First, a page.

12 Silica Minerals Most Si released by weathering of primary silicates (feldspars, etc.) Quartz (SiO2): not dominant secondary mineral, very resistant to weathering Secondary Si minerals (SiO2) Amorphous silica: non-crystalline Chalcedony (agate): cryptocrystalline Chert: nodules/beds Opal: gem quality Secondary SiO2 is found in all rock types

13 Oxyhydroxides of Fe/Al
Also found in all rock types Al: very low solubility (more soluble at high and low pH) Amorphous Al(OH)3 Gibbsite: Al(OH) 3 Fe: Ferric iron (Fe3+), low solubility Amorphous Fe(OH) 3 Goethite: FeOOH Hematite: Fe2O3 Very common in Illinois sediments

14 Carbonates and Sulfates
Found in almost all geologic environments Formed by 2 most common dissolved ions Calcite: CaCO3 Also dolomite [(Ca,Mg)(CO3)2], siderite [FeCO3] Sulfates Gypsum: CaSO4·2H2O; layers or disseminated Anhydrite: CaSO4

15 Other sources of material to the subsurface
Dust Organic matter

16 Dissolved Molecules Dissolved is (somewhat) arbitrarily defined as anything that passes through a 0.45 μm filter > 0.45 μm defined as “suspended” material Some colloids and all nano-particles are < 0.45 μm Aqueous Species refers to any molecule dissolved in water Ions are charged molecules only HCO3- is an ion, H2CO3 is not (uncharged)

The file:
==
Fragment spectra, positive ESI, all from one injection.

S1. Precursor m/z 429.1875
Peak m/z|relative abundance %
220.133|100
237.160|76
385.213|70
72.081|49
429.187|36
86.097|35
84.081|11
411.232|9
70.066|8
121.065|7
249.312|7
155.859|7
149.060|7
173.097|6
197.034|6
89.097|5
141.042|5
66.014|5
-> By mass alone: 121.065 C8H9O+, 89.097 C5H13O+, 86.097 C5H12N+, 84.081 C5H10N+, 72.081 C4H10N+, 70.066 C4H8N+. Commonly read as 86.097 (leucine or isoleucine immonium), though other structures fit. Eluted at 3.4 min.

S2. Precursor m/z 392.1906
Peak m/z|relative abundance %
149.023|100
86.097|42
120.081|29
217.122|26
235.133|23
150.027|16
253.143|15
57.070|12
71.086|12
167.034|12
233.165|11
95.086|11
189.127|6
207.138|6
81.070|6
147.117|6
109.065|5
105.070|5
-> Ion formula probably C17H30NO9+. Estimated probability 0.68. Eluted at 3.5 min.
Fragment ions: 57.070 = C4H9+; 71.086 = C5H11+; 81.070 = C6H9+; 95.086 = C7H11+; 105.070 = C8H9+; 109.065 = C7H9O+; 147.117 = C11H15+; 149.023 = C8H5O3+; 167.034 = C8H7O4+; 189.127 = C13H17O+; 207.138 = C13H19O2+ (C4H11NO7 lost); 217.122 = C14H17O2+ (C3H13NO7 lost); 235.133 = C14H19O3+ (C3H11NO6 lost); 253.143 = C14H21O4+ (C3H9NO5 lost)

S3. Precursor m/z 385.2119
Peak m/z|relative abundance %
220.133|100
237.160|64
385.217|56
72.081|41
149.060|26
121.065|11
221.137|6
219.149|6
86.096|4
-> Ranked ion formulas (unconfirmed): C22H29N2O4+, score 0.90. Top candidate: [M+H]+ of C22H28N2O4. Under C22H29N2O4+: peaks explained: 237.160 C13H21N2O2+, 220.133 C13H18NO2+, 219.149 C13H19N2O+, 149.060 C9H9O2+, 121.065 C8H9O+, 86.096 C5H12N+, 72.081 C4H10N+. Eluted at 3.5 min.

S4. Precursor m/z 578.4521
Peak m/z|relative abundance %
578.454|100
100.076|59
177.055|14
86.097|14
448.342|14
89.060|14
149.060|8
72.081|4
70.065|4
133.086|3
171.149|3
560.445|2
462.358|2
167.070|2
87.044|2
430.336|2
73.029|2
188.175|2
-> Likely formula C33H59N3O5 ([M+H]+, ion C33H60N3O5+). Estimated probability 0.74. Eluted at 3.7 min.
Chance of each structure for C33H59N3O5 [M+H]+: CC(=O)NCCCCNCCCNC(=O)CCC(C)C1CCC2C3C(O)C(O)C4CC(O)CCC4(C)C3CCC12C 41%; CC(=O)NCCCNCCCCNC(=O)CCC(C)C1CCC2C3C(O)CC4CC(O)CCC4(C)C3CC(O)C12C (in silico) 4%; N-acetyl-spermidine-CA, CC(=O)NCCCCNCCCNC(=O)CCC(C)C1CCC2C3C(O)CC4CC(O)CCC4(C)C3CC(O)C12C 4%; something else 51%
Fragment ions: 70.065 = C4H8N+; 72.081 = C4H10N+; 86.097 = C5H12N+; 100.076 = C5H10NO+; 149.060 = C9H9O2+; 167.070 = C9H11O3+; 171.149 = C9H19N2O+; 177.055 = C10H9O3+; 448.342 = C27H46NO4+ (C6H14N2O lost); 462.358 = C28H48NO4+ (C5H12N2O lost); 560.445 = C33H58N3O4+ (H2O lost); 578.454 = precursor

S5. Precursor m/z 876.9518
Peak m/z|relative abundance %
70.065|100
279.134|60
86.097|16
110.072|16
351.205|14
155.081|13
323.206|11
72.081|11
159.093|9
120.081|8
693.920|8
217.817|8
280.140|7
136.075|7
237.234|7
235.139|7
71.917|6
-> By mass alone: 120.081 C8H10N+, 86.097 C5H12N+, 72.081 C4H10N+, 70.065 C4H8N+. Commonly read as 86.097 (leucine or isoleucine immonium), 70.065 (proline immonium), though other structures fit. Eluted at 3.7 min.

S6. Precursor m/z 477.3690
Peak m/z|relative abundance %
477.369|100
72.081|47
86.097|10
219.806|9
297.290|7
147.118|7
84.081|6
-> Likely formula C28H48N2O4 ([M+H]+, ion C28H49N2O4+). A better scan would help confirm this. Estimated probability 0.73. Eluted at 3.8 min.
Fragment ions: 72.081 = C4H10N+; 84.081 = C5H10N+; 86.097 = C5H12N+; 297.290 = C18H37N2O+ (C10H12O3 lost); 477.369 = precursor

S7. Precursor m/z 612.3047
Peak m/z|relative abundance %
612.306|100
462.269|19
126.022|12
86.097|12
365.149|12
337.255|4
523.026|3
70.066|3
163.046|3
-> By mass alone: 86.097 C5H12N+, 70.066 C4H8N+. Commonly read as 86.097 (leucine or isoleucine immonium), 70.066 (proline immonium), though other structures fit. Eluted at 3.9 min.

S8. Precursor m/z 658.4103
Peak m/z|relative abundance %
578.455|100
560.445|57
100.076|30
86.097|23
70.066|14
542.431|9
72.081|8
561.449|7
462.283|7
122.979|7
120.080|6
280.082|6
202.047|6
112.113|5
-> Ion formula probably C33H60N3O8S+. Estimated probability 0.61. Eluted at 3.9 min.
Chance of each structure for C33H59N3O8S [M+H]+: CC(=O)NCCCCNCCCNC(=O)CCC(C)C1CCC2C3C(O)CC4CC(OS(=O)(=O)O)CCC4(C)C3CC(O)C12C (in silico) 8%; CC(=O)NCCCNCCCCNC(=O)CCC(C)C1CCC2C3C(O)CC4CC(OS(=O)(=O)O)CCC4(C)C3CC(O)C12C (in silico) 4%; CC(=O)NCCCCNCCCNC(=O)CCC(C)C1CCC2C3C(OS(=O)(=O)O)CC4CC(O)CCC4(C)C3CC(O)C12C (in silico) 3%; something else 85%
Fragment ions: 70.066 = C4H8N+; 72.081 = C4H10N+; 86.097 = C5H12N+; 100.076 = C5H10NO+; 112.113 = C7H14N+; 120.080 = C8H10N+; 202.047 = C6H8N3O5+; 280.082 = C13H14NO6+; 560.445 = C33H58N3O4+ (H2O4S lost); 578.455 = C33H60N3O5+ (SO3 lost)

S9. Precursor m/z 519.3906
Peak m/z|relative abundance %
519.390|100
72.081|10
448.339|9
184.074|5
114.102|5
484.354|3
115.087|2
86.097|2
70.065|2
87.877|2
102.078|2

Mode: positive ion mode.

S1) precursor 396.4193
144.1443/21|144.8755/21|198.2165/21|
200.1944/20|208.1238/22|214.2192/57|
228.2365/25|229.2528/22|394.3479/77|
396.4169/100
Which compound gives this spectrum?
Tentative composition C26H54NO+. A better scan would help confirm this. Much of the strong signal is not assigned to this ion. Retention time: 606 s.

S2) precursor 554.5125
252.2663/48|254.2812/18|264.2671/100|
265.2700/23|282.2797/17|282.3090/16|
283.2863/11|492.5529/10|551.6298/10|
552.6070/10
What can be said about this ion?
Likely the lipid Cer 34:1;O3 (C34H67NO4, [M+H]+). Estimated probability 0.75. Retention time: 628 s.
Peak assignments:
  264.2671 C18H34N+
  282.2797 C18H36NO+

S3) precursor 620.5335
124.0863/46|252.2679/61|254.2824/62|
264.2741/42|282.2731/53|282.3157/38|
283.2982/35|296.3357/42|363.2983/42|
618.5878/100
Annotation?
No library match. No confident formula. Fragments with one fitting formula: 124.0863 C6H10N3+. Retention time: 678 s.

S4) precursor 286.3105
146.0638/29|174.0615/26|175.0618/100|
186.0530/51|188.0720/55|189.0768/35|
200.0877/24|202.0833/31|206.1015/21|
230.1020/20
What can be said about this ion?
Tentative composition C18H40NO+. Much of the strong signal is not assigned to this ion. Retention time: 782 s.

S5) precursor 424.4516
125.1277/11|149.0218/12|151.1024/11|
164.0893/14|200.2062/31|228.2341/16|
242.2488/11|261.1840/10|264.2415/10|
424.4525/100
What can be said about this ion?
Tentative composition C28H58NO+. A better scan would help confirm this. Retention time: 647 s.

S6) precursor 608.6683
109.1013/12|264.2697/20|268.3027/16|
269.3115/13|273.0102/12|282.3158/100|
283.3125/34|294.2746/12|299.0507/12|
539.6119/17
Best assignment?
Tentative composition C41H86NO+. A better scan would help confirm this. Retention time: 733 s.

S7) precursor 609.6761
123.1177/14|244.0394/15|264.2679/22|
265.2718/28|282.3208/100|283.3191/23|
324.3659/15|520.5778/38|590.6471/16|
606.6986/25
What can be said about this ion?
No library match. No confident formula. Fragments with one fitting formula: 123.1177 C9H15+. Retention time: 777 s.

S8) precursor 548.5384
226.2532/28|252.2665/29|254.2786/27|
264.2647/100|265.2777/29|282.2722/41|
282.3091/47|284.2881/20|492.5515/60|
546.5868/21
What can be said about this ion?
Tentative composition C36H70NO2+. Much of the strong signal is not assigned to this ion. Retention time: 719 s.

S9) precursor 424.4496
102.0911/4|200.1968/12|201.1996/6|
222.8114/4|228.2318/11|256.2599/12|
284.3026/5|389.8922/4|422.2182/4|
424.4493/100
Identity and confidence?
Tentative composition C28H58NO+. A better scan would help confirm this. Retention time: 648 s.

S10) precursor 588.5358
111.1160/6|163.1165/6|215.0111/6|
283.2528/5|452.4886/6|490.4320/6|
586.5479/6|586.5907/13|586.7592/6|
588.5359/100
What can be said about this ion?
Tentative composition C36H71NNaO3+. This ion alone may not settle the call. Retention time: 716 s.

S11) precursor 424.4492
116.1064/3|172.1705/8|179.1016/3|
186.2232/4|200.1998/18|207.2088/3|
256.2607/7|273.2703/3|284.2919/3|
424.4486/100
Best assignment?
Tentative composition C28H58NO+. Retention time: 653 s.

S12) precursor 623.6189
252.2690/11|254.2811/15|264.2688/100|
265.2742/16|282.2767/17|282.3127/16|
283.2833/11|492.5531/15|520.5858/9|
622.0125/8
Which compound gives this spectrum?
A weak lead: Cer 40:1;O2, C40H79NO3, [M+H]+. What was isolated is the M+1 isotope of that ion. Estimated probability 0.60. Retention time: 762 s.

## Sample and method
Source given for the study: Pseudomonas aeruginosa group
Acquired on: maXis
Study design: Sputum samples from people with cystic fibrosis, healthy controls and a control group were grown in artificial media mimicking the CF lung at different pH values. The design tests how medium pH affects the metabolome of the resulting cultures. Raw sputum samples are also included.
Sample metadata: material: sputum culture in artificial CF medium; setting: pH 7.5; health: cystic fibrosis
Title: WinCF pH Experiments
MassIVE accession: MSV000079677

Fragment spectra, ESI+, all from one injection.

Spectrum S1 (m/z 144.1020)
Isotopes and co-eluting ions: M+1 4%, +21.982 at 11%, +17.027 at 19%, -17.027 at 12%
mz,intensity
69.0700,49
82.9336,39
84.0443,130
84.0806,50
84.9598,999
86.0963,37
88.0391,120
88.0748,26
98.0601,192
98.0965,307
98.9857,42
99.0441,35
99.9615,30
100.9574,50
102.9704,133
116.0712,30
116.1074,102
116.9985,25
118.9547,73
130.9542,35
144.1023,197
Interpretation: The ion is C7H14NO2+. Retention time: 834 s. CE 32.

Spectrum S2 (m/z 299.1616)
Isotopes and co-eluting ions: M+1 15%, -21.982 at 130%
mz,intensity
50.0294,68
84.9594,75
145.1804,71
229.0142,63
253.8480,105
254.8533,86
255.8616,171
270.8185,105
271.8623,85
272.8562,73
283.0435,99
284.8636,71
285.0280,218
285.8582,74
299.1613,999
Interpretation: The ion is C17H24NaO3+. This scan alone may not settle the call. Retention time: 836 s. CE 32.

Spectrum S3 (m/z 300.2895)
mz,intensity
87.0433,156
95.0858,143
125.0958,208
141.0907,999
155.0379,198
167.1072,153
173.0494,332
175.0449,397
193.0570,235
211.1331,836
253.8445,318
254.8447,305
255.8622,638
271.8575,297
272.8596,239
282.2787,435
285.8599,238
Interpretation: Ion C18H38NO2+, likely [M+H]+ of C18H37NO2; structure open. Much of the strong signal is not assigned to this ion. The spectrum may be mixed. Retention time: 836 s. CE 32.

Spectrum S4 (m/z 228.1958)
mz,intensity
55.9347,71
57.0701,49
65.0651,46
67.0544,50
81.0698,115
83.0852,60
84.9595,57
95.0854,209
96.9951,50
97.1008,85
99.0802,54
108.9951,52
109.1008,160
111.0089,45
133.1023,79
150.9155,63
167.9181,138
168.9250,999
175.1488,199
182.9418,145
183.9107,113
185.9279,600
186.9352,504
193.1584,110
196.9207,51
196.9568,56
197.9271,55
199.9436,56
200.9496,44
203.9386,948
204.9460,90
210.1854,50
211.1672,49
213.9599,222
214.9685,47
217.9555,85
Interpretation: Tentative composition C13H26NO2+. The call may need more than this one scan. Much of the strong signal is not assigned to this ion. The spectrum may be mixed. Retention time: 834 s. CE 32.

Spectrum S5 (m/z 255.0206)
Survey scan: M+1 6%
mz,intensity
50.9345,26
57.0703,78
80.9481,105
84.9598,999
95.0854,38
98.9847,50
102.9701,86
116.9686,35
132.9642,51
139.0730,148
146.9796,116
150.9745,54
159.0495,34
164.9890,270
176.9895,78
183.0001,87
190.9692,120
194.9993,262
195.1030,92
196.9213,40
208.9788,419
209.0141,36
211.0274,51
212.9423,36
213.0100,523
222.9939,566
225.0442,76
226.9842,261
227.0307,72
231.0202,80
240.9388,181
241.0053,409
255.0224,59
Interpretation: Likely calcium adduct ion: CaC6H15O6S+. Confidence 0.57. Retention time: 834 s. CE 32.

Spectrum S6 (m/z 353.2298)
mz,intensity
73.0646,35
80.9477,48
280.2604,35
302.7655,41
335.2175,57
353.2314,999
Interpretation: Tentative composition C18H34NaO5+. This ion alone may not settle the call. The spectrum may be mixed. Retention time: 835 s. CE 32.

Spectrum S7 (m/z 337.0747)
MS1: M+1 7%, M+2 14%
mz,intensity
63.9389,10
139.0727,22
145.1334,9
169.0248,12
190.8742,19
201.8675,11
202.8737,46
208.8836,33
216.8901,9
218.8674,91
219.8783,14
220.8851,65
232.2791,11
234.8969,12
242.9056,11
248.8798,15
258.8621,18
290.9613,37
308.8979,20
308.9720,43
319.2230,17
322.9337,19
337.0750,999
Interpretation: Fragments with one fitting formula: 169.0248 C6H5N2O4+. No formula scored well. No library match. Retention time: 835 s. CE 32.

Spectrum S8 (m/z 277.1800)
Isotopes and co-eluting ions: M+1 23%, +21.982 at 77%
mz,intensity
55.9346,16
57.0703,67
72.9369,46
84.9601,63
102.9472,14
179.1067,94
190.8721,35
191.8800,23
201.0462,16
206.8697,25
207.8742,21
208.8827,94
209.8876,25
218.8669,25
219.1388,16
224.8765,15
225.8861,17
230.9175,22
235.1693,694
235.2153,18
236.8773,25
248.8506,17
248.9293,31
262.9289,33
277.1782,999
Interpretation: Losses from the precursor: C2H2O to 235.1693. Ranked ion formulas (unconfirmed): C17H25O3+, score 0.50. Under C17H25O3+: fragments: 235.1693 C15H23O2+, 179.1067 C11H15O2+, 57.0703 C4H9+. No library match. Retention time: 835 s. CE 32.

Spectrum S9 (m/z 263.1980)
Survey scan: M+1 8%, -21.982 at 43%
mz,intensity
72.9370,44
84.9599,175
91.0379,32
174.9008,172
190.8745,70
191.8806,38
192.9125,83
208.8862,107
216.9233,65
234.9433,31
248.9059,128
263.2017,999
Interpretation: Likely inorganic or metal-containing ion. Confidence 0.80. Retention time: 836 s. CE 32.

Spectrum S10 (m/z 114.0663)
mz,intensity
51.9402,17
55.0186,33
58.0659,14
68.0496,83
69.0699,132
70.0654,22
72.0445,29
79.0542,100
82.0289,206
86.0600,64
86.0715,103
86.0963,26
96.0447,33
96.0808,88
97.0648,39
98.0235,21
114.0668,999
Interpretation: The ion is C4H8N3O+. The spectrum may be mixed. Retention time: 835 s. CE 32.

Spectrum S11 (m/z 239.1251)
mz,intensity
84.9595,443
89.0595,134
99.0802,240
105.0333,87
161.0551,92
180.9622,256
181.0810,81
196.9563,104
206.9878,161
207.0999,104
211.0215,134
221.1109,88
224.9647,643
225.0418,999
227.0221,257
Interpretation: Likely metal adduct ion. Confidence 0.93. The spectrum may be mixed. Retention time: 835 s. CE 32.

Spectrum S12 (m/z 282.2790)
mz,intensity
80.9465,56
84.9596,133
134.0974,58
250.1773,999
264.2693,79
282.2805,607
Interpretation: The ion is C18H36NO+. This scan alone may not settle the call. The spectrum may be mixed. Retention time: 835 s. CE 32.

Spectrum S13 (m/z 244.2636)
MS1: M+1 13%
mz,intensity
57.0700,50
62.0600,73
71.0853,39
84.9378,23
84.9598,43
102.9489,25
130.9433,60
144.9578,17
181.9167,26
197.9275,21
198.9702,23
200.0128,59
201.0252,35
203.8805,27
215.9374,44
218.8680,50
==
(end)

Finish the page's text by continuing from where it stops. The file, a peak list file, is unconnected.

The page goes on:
17 Dissolved Molecules Major ions defined as being typically > 5 mg/L
Cations: Ca2+, Mg2+, Na+ Anions: HCO3-, SO42-, Cl- H4SiO4: almost all dissolved Si in this form In Groundwater, these typically account for > 90% of TDS regardless of TDS value

18 Dissolved Molecules Minor constituents typically between 0.01 and 10 mg/L, higher in unusual situations K+, Fe2+, Mn2+, NO3-, F-, B(OH)3, CO32- Trace constituents usually < 0.1 mg/L Most metals Rare earth elements Arsenic, bromide, iodide, phosphate, radium, uranium

19 Balancing Chemical Reactions
Reactants Products

20 Balancing Reactions Determine the species involved (reactants and products) and the state (solid, liquid, gas) that each species is in Write an unbalanced equation that summarizes information from step 1 Balance: molar amounts on each side of reaction must be equal Stoichiometry: refers to the mathematical balancing of reactants and products (moles)

21 Balancing Reactions Balancing (determining stoichiometric coefficients) Start with most complicated species Cations first, then Si, then C, then O, then H Check charge balance Assume that H2O, H+, and OH- are readily available since it’s an aqueous reaction In most weathering reactions, acid H+ attacks the mineral Examples…

22 Reactions and Equilibrium

23 Chemical Reactions Chemical reactions usually need water
When 2 ions or molecules approach each other closely and establish a bond, a chemical reaction has taken place e.g., precipitating a solid Breaking bonds is also a chemical reaction e.g., dissolving a solid

24 Reactions and Equilibria
Let’s add salt (NaCl) to water at constant T, P; add more than can be dissolved Salt crystals will dissolve, Na-Cl bonds are broken, ions (Na+, Cl-) in solution What if we measured the Na+ (or Cl-) concentration in solution over time?






30 Reactions and Equilibria (NaCl)
At equilibrium, Na+ and Cl- concentrations in solution become invariant with time This does not mean that all reactions have stopped; both NaCl dissolution and precipitation are still occurring At equilibrium, the rate of NaCl dissolution = rate of NaCl precipitation NaCl(s)  Na+ + Cl- and Na+ + Cl-  NaCl(s) have the same rates NaCl(s) Na+ + Cl-